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The Sixth Report Fees, Gratuities, Perquisites Ireland

25/01/1808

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The Sixth Report Fees, Gratuities, Perquisites Ireland

Date of Article: 25/01/1808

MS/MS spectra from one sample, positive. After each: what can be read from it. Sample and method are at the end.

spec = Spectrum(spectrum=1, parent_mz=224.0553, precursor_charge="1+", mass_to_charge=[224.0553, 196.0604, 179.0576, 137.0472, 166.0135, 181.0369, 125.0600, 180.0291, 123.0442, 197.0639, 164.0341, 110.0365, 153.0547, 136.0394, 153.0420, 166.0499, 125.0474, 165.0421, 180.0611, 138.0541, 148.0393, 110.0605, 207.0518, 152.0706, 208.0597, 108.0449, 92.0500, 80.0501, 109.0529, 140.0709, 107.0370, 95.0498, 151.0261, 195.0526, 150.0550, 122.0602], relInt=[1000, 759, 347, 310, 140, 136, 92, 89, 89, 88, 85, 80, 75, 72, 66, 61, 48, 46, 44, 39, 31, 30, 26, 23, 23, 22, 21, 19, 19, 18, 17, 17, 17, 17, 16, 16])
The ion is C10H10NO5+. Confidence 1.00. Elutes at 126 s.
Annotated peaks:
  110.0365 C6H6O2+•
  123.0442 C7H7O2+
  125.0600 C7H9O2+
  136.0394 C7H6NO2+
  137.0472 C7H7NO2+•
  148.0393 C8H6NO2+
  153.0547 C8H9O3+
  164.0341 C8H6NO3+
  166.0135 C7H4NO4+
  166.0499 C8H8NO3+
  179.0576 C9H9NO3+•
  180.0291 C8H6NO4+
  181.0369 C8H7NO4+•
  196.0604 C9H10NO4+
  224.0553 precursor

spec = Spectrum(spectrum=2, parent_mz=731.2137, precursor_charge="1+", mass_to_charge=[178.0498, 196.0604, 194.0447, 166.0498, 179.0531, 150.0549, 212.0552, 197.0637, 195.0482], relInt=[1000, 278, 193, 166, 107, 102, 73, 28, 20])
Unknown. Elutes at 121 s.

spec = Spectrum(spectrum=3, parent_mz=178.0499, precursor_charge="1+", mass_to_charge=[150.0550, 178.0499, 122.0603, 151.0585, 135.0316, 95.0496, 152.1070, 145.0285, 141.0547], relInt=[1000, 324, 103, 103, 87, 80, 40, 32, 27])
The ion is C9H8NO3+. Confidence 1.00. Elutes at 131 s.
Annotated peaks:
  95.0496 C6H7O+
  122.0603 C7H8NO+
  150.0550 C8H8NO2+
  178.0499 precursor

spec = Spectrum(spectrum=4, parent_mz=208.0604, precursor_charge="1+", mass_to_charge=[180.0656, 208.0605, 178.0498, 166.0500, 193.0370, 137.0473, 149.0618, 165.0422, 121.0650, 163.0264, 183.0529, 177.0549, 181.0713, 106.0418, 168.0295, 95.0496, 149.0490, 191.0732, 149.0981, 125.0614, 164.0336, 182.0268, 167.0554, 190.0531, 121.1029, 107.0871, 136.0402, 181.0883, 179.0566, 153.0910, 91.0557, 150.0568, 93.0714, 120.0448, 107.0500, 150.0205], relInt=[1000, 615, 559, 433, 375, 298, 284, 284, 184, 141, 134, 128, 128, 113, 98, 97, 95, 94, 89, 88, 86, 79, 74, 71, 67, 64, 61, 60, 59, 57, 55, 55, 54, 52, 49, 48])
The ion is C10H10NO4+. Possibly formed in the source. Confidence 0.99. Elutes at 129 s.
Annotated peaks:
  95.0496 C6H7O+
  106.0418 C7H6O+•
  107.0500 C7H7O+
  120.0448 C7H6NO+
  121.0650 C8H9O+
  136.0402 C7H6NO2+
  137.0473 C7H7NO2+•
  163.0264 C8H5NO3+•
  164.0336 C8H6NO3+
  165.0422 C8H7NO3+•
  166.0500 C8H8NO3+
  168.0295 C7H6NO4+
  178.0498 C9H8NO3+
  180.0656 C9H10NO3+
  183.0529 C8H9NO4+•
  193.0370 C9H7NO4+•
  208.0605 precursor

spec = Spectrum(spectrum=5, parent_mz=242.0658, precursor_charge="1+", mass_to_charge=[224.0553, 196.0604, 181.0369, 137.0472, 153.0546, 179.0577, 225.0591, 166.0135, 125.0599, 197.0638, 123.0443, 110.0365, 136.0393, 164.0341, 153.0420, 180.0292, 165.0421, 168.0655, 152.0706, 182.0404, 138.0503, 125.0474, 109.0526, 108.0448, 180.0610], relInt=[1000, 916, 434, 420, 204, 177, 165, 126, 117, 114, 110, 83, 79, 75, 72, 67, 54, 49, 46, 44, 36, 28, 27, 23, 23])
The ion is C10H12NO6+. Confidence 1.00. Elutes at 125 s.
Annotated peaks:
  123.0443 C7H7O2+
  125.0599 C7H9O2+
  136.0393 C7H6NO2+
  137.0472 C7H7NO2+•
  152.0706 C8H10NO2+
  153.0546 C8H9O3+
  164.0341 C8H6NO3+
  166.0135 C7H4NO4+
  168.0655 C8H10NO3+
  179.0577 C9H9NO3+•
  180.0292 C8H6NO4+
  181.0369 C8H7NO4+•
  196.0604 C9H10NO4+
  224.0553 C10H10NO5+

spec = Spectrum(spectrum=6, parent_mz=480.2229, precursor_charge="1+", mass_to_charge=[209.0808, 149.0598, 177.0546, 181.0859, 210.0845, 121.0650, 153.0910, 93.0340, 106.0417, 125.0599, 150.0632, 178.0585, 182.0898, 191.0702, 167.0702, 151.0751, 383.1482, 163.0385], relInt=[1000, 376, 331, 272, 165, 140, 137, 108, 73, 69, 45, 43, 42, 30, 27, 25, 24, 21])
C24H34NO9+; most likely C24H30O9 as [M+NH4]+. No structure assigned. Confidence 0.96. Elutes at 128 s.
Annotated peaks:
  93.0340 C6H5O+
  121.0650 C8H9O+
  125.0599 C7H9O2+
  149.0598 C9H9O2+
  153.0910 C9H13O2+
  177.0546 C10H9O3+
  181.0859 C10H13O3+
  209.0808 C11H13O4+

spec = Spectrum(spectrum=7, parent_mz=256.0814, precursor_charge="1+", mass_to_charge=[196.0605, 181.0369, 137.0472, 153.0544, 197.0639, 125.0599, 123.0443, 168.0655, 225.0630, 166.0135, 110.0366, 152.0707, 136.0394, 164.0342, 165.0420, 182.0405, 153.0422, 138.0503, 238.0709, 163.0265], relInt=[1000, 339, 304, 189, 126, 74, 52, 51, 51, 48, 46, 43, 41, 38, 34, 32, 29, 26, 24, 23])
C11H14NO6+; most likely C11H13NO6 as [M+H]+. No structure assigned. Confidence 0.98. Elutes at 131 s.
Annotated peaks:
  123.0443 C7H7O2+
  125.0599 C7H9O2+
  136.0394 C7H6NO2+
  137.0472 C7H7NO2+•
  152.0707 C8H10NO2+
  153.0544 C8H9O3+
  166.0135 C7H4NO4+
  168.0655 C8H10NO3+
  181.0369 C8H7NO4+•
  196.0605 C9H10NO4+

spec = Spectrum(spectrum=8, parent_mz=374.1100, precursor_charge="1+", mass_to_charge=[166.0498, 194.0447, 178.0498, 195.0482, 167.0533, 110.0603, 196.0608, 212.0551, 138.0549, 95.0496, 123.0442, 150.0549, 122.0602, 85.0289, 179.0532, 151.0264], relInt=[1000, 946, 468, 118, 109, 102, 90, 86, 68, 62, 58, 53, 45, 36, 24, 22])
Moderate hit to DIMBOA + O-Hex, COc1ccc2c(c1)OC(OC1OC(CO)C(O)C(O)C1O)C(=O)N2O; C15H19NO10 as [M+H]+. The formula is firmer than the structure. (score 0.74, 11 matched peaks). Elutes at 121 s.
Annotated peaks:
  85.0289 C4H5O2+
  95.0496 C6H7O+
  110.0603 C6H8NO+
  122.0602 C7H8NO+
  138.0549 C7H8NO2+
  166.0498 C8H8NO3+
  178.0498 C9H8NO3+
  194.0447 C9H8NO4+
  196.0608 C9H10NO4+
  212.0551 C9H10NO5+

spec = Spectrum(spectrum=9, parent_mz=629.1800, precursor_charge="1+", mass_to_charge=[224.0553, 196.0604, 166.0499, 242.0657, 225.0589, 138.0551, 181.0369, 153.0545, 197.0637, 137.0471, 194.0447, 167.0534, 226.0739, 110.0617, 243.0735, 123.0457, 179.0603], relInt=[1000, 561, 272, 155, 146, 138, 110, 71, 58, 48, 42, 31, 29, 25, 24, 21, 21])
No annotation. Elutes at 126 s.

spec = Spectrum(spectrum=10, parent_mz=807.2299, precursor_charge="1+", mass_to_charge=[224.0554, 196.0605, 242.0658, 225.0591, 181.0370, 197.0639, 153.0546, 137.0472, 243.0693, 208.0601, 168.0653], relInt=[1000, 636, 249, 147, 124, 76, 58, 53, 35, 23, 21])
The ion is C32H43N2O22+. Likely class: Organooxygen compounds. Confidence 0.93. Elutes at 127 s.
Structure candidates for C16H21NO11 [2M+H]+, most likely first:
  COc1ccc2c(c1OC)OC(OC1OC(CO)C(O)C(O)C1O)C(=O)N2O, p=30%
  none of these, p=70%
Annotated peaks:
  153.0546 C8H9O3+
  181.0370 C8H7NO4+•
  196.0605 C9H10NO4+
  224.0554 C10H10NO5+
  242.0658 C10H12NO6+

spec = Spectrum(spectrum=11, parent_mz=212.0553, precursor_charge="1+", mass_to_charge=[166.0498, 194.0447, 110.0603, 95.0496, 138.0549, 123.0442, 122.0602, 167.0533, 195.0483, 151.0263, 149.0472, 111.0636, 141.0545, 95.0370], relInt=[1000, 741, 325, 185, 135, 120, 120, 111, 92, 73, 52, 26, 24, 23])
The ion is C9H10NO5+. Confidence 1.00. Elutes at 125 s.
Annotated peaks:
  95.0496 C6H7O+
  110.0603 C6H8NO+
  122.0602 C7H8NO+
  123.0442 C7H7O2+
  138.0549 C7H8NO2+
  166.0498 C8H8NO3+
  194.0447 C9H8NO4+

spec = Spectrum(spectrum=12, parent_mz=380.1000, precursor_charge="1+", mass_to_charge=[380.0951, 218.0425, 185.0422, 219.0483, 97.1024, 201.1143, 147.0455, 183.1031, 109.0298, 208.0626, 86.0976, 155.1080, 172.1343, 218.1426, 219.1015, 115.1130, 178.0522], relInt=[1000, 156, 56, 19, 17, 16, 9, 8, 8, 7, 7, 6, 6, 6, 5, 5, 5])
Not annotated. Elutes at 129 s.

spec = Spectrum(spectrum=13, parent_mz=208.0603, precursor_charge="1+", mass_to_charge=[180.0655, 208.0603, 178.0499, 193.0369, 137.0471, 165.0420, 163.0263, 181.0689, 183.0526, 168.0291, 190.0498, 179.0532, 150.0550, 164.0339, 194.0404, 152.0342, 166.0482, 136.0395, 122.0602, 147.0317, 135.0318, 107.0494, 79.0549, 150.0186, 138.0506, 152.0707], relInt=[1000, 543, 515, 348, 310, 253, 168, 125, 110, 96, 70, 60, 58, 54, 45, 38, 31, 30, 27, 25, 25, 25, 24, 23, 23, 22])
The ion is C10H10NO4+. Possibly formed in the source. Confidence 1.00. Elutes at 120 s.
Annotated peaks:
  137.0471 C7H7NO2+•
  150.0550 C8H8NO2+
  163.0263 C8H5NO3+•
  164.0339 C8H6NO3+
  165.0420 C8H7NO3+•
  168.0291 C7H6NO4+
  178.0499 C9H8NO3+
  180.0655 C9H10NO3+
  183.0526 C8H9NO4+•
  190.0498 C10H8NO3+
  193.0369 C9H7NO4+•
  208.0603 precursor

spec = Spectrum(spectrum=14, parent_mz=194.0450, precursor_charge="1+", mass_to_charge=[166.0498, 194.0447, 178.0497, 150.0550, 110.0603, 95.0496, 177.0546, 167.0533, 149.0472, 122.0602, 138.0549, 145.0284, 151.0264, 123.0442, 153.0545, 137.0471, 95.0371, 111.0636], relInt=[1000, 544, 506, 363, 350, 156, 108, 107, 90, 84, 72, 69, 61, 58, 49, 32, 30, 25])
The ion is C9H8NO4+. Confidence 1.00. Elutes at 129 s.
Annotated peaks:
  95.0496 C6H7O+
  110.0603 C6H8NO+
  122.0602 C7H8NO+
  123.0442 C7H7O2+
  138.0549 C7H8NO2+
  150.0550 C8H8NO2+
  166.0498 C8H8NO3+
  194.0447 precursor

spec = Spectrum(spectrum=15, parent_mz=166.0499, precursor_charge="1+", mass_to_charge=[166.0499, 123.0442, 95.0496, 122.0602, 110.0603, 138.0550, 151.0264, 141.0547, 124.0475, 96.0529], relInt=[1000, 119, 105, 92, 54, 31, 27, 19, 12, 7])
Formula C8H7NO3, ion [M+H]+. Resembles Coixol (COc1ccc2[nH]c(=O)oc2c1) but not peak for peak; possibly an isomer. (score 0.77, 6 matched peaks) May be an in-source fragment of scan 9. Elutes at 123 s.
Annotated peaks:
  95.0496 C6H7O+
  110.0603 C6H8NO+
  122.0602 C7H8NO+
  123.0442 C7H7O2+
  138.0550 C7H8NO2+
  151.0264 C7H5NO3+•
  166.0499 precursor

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[ 3 J * ' tSf" the M **** * « * Temporal in Parliament The SIXTH P. EPORT of the Commillloners appointed to enquire into the Fees, Gratuities, Perquifites, and Emoluments, which are or have been lately received in certain Public Offices in Ireland; and aifo, to examine into any Abufes which may exift in the fame j and into the prefent Mode of receiving, colle& ing, iffuing, and accounting for Public Money in Ireland. N continuation of our Enquiries into the Excise Revenue of Ireland, we have proceeded to examine into the mode of collecting and managing the MALT DUTY. On comparing the average quantity of Malt made, and charged with Duty, for the three years ending 25th March 1799, with Appendix> No 2< the average of three years ending the 5th January 1805, a decrease to the extent of one- fourth appears to have taken place. This decrease may be considered as exhibiting the effect of an Act passed in the Year 1800, Iri( h Aa wherein a prohibition that had existed since the commencement of the 40" Geo. III. c. 67. Malt Duty, against the use of R. aw Grain in Distillation, was omitted, and the Distiller was called upon to shew Permits, at the rate of one barrel of Malt for every 14 Gallons of Spirits ( or in default thereof was charge- able with the Malt Duty) instead of one barrel for every seven gallons, as had been previously required. From this comparison, it is to be observed, that the interval between 25th March 1799 and 5th January 1802 is excluded, as during that period the manufacture of Malt experienced a temporary check, partly from the scarcity of Grain, and partly from the prohibitory interference of the Legislature. By another Act passed in the year 1805, 45Geo. in. c. 104. the clause requiring the Distiller to shew Permits at the rate of one barrel of Malt for eveiy 14 gallons of Spirits was omitted, and the Distiller, being left without restriction in the use of Raw Corn, there appears a fur- ther decrease in the produce of Malt 011 an average of the two years ending 5th January 1807. As, however, the Irish Breweries have of late years Append; x, N0> 3. greatly increased in number and extent, this progressive reduction of the quantity of Malt brought to charge within the last five years, cannot solely be imputed to the removal of these restrictions • but, we are inclined to think, must in some degree be attributed to the efforts of the Smuggler, Appendix, Nos. 4, instigated by the successive augmentations of the Duty, and encouraged by the ignorance, neglect, or corruption of the Officers of the Revenue. Since the year 1795, when the Duty on Beer ceased, it has become impossible to form a correct estimate of the Quantity consumed in this A 2 country 5> < 5, & 7-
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